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Lubera stops plant deliveries to the UK
Due to Brexit, we are not able to deliver to the UK. We are working on a solution on how we can continue to bring a wide range of Lubera plants to the UK and directly to our customers' homes in the future. However, such a solution will not be available before 2022 or 2023.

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Bearded iris

Bearded iris from Lubera

If you buy an extravagantly bearded iris, you will receive an enchanting perennial that will decorate every bed. These iris varieties are the undisputed stars of the garden during the flowering period from May to June. Their magnificent flowers, which gradually emerge from their buds, offer a special spectacle.

   
 
Iris x barbata elatior 'Black Dragon'

Tall bearded iris 'Black Dragon'

From £7.40 *

Iris x barbata elatior 'Harbor Blue'

Tall bearded iris 'Harbor Blue'

From £7.40 *

   
 

More information about the bearded iris

 

 

Use of the bearded iris

 

As 'flowers of the rainbow' irises cover the entire colour spectrum. Especially the single-coloured varieties of bearded iris are best shown to advantage when planted in smaller groups. Different coloured garden irises can also be combined to your heart's content. Their upright shape and narrow foliage create a beautiful structure in a perennial bed. A group of three is recommended, as too large a planted area quickly becomes unsightly after flowering. Irises can also be used as a border along a path.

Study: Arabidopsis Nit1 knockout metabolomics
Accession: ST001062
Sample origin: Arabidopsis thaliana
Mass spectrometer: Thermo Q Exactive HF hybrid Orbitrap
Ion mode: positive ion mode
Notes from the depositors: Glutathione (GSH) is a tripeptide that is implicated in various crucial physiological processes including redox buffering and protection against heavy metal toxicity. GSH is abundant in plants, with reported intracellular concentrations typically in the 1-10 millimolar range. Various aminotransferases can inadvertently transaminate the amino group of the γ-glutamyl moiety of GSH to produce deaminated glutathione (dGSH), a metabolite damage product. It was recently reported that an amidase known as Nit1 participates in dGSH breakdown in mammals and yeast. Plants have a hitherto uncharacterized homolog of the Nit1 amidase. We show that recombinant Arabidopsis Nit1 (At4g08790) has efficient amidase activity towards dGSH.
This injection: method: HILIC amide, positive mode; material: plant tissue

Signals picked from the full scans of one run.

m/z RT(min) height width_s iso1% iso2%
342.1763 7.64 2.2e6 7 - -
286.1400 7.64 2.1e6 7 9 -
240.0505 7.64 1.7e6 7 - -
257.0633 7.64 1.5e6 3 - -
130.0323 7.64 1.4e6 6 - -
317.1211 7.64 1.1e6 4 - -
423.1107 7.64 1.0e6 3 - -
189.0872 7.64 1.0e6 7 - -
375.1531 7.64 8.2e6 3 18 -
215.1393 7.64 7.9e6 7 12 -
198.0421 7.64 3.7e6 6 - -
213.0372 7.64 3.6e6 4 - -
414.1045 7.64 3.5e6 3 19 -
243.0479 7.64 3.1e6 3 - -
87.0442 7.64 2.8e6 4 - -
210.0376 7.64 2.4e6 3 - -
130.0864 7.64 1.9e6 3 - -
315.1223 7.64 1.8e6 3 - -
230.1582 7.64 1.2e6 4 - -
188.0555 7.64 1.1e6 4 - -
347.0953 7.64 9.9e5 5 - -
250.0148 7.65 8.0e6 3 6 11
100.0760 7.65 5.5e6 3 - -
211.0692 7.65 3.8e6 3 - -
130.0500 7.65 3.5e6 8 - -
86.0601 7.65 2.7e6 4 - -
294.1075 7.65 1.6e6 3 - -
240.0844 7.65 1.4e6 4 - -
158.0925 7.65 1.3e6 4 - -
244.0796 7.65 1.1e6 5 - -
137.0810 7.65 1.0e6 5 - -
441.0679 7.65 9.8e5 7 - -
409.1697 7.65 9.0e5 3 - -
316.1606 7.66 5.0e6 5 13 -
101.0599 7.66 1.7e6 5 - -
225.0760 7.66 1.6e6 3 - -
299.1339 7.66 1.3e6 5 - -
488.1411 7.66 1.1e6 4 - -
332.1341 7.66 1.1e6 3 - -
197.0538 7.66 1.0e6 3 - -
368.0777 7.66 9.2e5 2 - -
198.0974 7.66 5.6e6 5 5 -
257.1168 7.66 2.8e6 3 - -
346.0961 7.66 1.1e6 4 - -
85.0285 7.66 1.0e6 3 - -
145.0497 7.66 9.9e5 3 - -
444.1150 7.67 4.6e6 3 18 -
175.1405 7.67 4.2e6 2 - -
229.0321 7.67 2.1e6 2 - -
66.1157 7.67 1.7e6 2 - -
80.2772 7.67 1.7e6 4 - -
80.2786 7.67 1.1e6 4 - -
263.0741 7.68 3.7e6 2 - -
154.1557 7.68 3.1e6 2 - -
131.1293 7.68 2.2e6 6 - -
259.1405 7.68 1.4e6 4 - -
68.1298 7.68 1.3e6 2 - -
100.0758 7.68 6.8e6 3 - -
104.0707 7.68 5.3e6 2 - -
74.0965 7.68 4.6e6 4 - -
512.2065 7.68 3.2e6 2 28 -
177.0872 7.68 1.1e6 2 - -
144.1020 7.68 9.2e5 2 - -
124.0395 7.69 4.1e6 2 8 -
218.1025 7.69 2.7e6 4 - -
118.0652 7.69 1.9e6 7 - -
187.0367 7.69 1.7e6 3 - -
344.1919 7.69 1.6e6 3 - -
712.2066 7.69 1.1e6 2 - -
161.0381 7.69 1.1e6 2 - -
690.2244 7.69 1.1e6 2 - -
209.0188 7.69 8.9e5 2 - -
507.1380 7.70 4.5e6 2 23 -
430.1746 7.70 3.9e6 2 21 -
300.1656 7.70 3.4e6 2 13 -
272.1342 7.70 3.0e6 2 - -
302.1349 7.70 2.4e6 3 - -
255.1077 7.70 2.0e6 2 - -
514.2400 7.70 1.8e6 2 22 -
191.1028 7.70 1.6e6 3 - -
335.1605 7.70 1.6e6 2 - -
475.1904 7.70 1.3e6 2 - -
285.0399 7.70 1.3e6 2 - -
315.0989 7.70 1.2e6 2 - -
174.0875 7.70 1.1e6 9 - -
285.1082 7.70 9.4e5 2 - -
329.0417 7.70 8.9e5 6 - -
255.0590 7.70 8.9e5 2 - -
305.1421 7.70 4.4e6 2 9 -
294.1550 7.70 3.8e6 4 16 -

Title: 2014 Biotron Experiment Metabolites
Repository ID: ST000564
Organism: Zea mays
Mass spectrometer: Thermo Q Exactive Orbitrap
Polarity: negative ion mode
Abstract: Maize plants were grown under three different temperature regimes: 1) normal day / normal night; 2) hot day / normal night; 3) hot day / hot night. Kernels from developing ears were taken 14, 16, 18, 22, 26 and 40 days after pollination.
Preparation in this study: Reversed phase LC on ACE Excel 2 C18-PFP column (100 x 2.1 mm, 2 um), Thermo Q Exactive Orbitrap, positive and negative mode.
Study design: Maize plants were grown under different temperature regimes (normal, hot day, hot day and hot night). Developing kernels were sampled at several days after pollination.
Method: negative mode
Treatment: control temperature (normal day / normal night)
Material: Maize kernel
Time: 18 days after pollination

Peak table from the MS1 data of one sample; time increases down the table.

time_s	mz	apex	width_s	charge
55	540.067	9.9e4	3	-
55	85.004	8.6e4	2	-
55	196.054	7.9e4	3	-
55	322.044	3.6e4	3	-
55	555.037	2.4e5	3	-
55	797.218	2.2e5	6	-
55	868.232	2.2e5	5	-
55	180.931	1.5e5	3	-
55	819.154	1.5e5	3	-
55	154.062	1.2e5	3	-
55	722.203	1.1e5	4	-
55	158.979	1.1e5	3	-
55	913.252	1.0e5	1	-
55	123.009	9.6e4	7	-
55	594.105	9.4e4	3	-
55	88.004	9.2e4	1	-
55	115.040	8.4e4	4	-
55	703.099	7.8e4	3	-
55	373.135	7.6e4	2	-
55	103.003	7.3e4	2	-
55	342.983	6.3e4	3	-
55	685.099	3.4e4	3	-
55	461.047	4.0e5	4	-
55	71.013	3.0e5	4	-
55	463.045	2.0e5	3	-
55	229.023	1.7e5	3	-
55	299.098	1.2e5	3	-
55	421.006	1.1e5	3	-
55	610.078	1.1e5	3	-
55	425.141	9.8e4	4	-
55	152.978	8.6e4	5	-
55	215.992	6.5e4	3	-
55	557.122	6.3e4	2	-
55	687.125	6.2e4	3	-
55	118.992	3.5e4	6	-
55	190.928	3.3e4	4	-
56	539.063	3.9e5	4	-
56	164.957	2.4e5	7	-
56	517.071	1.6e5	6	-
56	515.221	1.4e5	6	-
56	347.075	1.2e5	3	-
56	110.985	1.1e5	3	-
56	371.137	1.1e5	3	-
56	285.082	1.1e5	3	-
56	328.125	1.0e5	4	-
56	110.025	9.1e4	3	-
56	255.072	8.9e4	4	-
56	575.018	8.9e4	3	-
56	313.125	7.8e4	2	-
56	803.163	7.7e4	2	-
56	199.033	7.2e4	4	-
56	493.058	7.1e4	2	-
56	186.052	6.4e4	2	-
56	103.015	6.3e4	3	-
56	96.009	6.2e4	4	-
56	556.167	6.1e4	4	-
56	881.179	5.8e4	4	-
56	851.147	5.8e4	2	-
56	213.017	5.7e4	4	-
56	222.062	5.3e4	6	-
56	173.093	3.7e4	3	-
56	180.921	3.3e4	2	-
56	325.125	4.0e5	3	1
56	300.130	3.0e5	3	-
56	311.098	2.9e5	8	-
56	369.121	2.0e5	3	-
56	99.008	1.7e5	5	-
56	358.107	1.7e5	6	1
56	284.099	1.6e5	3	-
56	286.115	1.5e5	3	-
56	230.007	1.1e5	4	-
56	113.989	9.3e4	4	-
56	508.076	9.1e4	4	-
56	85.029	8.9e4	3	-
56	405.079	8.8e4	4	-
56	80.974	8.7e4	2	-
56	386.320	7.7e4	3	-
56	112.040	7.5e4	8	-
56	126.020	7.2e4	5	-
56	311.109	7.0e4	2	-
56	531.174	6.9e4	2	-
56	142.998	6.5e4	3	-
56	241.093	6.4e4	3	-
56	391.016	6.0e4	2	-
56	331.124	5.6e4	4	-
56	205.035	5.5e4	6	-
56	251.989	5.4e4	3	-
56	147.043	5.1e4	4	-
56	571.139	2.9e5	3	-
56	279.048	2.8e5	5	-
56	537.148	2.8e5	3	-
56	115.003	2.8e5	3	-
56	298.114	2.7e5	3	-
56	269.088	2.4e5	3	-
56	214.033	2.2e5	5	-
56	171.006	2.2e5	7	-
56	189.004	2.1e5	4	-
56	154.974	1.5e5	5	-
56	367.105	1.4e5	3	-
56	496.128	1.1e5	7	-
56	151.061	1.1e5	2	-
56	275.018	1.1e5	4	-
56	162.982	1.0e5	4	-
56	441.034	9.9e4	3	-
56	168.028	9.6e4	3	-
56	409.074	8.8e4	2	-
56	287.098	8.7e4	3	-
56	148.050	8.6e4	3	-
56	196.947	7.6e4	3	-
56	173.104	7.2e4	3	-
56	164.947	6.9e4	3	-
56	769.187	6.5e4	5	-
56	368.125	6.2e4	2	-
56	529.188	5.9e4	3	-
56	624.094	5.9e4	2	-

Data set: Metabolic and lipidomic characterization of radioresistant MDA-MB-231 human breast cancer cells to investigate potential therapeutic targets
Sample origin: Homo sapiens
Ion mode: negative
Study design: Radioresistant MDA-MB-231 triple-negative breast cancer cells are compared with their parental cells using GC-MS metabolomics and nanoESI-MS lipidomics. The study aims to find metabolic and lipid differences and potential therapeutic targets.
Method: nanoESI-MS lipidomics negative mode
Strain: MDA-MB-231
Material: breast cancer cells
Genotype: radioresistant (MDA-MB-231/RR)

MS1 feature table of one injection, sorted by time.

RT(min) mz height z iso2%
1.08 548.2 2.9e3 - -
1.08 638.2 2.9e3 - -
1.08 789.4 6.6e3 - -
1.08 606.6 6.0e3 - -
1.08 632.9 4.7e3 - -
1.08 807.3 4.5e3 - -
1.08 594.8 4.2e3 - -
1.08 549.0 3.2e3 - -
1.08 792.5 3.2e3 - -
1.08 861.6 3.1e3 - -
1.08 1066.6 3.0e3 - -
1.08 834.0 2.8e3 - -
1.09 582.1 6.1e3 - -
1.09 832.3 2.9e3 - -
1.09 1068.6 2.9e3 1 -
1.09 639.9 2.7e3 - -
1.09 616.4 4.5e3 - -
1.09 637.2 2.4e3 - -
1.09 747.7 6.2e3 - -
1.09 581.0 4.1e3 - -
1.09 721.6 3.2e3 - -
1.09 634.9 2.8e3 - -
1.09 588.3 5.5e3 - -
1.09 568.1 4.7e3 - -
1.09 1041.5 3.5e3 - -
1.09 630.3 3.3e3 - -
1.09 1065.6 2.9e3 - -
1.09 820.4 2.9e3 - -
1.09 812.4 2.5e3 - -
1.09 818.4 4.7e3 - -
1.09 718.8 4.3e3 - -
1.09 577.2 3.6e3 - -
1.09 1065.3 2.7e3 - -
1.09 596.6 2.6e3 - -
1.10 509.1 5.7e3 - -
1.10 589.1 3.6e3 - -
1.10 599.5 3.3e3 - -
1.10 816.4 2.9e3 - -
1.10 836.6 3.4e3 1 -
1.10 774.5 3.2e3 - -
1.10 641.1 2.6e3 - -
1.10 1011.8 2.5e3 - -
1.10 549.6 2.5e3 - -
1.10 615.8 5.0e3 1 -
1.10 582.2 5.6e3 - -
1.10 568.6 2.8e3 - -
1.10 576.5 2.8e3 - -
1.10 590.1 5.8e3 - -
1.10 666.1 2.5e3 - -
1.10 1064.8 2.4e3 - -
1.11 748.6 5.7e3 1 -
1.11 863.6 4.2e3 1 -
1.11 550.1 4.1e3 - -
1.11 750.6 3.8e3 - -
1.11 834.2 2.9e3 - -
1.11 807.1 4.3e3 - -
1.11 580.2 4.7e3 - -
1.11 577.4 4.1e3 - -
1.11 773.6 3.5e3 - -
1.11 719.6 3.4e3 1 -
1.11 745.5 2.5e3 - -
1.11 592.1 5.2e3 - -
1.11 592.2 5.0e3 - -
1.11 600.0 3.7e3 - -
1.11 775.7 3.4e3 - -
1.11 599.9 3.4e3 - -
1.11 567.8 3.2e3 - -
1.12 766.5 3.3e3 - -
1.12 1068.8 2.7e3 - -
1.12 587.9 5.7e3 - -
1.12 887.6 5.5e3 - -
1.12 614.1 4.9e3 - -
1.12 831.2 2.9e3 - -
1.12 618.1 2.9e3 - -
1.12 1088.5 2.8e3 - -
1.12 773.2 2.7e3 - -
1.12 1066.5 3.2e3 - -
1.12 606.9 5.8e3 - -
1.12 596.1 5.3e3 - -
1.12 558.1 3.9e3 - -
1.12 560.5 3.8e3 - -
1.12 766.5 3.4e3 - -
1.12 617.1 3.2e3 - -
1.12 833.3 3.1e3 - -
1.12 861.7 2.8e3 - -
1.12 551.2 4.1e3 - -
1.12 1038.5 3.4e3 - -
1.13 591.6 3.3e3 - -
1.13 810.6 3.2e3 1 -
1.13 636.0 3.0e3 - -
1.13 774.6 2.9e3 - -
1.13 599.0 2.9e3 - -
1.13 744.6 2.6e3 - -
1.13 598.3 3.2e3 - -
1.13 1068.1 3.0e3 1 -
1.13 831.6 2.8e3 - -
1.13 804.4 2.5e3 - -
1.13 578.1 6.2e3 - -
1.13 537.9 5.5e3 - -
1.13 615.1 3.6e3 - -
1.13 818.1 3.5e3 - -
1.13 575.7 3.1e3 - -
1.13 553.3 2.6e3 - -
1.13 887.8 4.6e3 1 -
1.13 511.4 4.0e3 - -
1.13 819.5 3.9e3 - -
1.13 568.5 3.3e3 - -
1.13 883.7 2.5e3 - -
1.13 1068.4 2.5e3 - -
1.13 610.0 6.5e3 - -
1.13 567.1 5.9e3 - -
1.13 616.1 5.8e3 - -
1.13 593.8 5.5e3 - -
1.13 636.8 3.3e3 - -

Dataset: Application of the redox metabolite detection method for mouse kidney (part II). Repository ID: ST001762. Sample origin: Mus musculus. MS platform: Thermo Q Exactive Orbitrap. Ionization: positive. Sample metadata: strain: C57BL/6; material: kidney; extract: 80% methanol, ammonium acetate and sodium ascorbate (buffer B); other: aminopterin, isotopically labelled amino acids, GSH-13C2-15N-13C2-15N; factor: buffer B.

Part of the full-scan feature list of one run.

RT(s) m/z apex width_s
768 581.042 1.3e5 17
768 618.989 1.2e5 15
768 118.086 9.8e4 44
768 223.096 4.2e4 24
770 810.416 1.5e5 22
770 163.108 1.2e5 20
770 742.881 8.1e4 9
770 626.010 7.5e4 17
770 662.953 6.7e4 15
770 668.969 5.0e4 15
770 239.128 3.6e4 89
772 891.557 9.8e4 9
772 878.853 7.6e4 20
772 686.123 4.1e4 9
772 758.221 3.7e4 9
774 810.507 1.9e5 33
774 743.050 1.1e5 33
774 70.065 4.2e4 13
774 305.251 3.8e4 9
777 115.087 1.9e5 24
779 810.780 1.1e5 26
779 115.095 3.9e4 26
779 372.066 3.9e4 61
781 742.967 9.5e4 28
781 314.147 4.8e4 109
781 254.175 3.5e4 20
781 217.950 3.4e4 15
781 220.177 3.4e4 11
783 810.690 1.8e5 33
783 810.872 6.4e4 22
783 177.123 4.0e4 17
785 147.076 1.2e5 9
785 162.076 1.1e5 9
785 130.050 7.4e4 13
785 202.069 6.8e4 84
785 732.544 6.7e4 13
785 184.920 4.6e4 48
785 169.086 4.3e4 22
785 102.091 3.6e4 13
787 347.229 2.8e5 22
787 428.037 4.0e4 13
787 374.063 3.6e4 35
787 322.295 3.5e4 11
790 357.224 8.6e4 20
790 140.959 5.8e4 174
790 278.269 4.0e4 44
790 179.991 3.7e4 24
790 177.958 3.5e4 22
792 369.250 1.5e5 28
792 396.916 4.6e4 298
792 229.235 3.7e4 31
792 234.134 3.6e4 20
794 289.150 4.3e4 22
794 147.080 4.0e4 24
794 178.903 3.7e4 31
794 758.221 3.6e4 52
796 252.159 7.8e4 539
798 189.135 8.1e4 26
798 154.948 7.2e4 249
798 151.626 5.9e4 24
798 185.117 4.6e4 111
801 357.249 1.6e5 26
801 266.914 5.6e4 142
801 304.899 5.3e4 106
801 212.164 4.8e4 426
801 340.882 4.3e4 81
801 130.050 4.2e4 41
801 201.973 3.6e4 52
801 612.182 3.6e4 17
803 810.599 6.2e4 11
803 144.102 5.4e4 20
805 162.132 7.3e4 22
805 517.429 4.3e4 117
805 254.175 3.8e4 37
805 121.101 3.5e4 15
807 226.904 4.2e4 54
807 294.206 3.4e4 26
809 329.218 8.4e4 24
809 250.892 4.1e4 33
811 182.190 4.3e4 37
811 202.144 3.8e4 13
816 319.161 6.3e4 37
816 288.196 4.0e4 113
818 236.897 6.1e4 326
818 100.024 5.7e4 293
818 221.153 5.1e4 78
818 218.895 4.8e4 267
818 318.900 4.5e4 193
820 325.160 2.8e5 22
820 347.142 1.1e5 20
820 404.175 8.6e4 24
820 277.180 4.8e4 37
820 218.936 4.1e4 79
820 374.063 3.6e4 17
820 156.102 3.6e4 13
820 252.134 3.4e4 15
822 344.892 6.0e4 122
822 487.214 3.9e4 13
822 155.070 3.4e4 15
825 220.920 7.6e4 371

A bearded iris plant can also be cultivated in a pot or tub, but it requires a lot of space. For a balcony, we recommend the dwarf bearded iris varieties, which have lower growing heights. When kept in a pot, an iris may need to be divided more often.

 

Which neighbours are suitable?

 

An iris is quite tolerant of drought, it can be combined well with other perennials and small shrubs that have similar site requirements. A good planting partner is for example lavender. Both have a beautiful Mediterranean appearance and complement each other with their different flowering times. Catnip, night violet or sage, oregano and thyme and euphorbia can also surround the bearded iris plant and take over the display when the iris has finished flowering.

 

Worth knowing

 

Botanically, the group of bearded iris plants belong to the genus Iris within the iris family (Iridaceae). It is the result of a cross between the dalmation iris (Iris pallida) and the variegated iris (Iris variegata). A conspicuous flower forms on high stems, which sometimes - depending on the variety - has a pleasant scent. Colourful hairs on the hanging leaves have given the bearded iris its name.

The varieties of the tall types reach growth heights between 50 and 120 centimetres. They all form a strong rhizome. Their little sisters (Iris Barbata-Nana, dwarf iris) remain considerably smaller at 20 to 40 centimetres. These beautiful perennials are hardy to about minus 28 degrees Celsius. Some varieties show a second flowering in midsummer.